Physiotherapy in Wollongong
Central Wollongong Physio Plus
Lesley started in private pratice as a physiotherapst at Central Wollongong Physio Plus in 1989 with an interest in chronic pain. She had worked in the hospital system as a physiothrapist in the areas of orthopedics, surgical, medical, rehabilitation and outpatients. Physiothrapy used to treat chronic pain only helped short term. These patients had no option but to take heavy medications. The NSW government paid for Lesley to undertake training in hypnosis to use for pain relief in these patients - and it worked but it was considered too time consuming for Lesley who was a physiotherapist in a very busy hospital. Later Lesley worked in a rehabilitation centre and co-ordinated chronic pain groups, using education, relaxation and meditation, as well as hydrotherapy and other forms of exercises as pain management techniques.
In 1989 Lesley went into her own private physiotherapy practice. A holistic approach used with in her practice, using such methods as:- manual therapy, relaxation, hydrotherapy and specific exercise and gym programs. In 1994 Lesley beame qualified in acupuncture after completing two separate courses run for medical doctors and later completed the physiotherapy course which at that time had a TCM component.
While studying one of the medical acupuncture courses a medical doctor (now a professor) gave a lecture on nutrition medicine. He showed how margarine with its trans-fats causes inflammation in the body. This was a career turning point for Lesley. She could not continue treating people for arthritis and other ailments when the symptoms were brought on by diet. Lesley went back to uni and received a Graduate Diploma in Nutrition Medicine in 2003.
Lesley continues to practice as a physiotherapist but with a difference. Once a patient who presents with aches, pains, weakness and fatigue woud have been given appropriate manual therapy and put on an exercise program. Now those same signs and symptoms ring alarms bells. Food intolerances, allergies, poor digestin, a disturbance in gut flora after a course of antibiotics could all lead to the above symptoms. An exerise program may indeed help to some degree but may actually make some people worse if their low energy levels are due to chronic inflammation in the body caused by, say, a food allergy.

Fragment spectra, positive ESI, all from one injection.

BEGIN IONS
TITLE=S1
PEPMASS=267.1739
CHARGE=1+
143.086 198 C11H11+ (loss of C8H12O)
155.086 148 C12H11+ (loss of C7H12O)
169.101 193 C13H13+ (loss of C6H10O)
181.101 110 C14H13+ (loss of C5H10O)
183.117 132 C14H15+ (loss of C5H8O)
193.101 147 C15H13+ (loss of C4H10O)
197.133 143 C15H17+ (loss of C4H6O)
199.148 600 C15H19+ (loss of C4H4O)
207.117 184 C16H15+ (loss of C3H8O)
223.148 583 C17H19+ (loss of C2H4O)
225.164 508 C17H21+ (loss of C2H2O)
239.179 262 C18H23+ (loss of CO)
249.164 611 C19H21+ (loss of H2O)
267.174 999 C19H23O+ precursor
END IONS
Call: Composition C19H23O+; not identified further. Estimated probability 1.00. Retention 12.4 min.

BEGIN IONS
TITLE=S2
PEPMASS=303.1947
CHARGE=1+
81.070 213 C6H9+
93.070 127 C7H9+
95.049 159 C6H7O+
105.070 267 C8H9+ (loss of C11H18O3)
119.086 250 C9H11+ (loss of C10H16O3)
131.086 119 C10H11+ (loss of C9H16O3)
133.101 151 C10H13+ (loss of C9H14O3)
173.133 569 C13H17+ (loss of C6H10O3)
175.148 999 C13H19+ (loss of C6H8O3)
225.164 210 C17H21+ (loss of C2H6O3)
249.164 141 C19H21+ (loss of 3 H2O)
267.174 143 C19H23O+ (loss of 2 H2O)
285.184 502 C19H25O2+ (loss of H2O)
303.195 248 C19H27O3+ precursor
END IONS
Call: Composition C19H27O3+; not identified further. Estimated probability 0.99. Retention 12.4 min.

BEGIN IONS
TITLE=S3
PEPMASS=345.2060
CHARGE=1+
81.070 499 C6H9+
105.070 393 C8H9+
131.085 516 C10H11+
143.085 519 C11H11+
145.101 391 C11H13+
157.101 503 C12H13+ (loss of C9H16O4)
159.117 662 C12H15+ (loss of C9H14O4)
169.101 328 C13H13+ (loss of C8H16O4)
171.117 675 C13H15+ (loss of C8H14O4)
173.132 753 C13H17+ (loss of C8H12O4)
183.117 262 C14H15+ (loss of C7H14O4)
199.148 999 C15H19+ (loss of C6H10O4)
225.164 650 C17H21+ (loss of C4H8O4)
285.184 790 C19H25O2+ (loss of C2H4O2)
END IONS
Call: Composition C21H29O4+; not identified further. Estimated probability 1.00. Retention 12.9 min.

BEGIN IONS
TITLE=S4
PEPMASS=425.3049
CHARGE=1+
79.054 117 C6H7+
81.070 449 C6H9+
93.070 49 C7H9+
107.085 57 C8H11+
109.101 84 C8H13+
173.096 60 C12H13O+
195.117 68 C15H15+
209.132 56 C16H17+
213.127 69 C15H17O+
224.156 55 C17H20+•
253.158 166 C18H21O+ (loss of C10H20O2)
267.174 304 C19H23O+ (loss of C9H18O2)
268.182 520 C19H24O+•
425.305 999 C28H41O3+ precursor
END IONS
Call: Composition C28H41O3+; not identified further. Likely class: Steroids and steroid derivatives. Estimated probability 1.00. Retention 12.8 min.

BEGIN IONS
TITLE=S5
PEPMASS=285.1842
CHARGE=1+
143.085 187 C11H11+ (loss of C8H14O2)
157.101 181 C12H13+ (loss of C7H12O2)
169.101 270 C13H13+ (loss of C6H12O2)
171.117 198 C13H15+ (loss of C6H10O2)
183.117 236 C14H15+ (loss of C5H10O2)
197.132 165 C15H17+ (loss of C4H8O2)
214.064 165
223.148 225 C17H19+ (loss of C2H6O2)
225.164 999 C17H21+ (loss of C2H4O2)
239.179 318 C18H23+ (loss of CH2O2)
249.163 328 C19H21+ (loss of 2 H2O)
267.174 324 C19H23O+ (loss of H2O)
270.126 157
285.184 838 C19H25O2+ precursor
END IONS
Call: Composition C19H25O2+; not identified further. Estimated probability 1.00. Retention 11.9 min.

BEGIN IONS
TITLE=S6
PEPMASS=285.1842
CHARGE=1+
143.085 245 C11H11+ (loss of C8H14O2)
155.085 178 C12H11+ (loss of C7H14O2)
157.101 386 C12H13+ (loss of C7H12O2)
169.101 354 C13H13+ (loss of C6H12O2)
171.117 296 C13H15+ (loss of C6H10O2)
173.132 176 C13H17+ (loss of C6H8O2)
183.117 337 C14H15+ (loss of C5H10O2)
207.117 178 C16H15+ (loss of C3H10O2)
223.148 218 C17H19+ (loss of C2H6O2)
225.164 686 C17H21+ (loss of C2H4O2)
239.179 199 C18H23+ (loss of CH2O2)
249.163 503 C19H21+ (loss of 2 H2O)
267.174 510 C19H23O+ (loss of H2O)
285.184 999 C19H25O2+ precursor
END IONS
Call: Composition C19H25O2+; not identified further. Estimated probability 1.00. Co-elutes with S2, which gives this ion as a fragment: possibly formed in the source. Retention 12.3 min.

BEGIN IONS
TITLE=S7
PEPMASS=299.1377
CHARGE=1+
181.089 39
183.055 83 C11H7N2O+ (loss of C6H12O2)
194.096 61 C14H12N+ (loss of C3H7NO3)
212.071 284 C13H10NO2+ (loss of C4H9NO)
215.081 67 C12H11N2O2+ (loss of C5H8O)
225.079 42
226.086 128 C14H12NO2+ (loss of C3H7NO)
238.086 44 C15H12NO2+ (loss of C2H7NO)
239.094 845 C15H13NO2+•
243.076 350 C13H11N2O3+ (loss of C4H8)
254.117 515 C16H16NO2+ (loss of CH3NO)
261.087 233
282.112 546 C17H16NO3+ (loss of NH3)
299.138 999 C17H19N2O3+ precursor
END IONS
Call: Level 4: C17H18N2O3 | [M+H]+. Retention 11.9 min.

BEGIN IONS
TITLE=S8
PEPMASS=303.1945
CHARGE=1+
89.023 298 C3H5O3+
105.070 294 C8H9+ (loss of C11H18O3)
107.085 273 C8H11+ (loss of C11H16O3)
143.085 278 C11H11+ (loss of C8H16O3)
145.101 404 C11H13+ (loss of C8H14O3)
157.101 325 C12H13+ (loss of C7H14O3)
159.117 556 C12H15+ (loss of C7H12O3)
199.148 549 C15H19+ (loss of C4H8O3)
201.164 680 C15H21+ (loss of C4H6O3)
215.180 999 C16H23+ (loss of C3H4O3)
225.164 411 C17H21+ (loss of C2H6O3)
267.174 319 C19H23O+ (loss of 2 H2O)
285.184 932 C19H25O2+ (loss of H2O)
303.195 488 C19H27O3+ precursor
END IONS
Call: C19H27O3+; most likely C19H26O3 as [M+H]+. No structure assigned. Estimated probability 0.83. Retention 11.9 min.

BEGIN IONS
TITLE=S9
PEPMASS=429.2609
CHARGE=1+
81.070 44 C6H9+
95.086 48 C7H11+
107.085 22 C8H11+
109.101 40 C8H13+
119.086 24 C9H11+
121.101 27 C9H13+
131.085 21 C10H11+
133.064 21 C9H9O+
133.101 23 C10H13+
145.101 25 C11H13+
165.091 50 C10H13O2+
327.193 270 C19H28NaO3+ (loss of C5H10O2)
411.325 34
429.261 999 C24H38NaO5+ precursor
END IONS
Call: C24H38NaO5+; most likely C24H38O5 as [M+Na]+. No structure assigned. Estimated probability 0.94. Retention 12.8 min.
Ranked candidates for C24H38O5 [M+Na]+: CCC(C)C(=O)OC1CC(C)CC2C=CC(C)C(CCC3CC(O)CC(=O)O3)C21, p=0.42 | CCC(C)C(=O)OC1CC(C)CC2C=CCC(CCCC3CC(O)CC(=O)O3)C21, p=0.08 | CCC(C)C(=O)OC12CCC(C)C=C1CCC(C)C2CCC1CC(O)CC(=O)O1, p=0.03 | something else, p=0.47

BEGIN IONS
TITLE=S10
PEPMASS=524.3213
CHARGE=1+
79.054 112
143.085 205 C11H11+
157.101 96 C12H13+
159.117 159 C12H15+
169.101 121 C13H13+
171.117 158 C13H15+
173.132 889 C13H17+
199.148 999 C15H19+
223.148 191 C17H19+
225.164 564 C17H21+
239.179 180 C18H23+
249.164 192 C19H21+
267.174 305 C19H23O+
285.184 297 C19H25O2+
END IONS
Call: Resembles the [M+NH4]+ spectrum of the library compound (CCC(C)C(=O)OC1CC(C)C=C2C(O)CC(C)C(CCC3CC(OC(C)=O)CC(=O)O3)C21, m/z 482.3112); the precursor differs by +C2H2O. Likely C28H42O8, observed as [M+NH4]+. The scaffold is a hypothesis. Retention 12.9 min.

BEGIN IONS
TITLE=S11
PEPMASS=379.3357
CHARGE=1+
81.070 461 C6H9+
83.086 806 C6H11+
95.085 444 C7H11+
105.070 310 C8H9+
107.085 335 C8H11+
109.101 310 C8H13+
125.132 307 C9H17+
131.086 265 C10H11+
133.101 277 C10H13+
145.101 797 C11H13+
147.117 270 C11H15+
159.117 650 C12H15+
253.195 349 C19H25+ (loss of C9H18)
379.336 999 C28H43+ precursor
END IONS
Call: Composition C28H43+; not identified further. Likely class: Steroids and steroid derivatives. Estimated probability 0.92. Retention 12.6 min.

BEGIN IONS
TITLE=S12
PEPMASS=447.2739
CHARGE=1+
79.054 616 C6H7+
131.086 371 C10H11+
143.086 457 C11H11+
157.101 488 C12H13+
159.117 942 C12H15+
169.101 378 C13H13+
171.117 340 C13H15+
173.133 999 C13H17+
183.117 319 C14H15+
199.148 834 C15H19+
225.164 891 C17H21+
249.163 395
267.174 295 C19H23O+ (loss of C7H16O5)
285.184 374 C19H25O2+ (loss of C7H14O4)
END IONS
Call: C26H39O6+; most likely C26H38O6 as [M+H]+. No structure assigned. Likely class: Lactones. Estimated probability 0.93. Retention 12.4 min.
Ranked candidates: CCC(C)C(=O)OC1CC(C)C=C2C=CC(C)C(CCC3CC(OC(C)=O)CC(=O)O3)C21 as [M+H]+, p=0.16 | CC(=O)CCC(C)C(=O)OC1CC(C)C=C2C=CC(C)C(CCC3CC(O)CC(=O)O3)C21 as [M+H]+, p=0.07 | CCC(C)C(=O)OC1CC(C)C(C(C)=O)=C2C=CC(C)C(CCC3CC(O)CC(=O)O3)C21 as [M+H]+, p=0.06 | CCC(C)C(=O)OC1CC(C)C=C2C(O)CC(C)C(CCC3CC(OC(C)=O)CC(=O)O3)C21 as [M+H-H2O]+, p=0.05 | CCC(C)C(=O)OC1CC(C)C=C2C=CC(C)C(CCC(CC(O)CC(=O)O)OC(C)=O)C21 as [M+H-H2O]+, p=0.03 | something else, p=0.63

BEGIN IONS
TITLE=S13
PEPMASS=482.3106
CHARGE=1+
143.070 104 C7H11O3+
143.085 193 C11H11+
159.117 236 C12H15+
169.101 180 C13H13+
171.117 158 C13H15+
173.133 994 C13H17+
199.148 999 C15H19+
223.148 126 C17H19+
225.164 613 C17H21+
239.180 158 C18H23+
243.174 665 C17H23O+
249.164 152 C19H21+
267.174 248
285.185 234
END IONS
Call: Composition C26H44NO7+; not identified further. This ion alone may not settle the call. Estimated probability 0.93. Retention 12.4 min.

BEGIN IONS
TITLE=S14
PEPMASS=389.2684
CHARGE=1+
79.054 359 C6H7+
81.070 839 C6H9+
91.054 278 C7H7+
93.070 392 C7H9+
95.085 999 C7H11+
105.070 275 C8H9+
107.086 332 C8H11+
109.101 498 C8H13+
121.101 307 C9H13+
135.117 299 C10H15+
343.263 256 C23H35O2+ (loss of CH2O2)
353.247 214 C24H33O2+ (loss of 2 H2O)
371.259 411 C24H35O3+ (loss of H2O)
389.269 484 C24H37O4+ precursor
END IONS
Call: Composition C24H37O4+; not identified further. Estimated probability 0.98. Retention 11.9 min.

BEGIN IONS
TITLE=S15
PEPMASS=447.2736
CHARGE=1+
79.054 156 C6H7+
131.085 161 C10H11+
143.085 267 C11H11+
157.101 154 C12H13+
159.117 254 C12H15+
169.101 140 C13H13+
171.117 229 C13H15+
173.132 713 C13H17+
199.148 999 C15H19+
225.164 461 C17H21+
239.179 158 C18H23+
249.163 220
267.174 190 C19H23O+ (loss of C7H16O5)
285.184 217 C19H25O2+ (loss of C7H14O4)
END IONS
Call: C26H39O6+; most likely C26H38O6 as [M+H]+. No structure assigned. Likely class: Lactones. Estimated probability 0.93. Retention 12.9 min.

Physiotherapists who specialise in the treatment of children with motor dysfunction are known as paediatric physiotherapists. Read more →
Neurological problems stem from a wide range of conditions relating to defects in the function of the brain, spinal cord and nerves. Read more →
The quadriceps are the four large muscles at the front of the upper leg that help to stabilise the knee and hip and allow movement. Read more →
The most common rowing injuries have been found to be those resulting from overuse arising from the repetitive nature of the sport. Read more →
Ice therapy (cryotherapy) is the use of ice in the treatment of acute and chronic injuries. Read more →
A Continuous Passive Motion device is one that is used to maintain passive range of motion following a knee replacement, ACL reconstruction or surgery of the finger joints, shoulder, wrist and hand. Read more →
If you are feeling tired all the time the last thing you may want to do is exercise, however exercise is one of the best means of counteracting fatigue and recharging your energy supply. Read more →
Stretching is a proven way to improve flexibility or range-of-motion; the amount of movement available in a joint. Read more →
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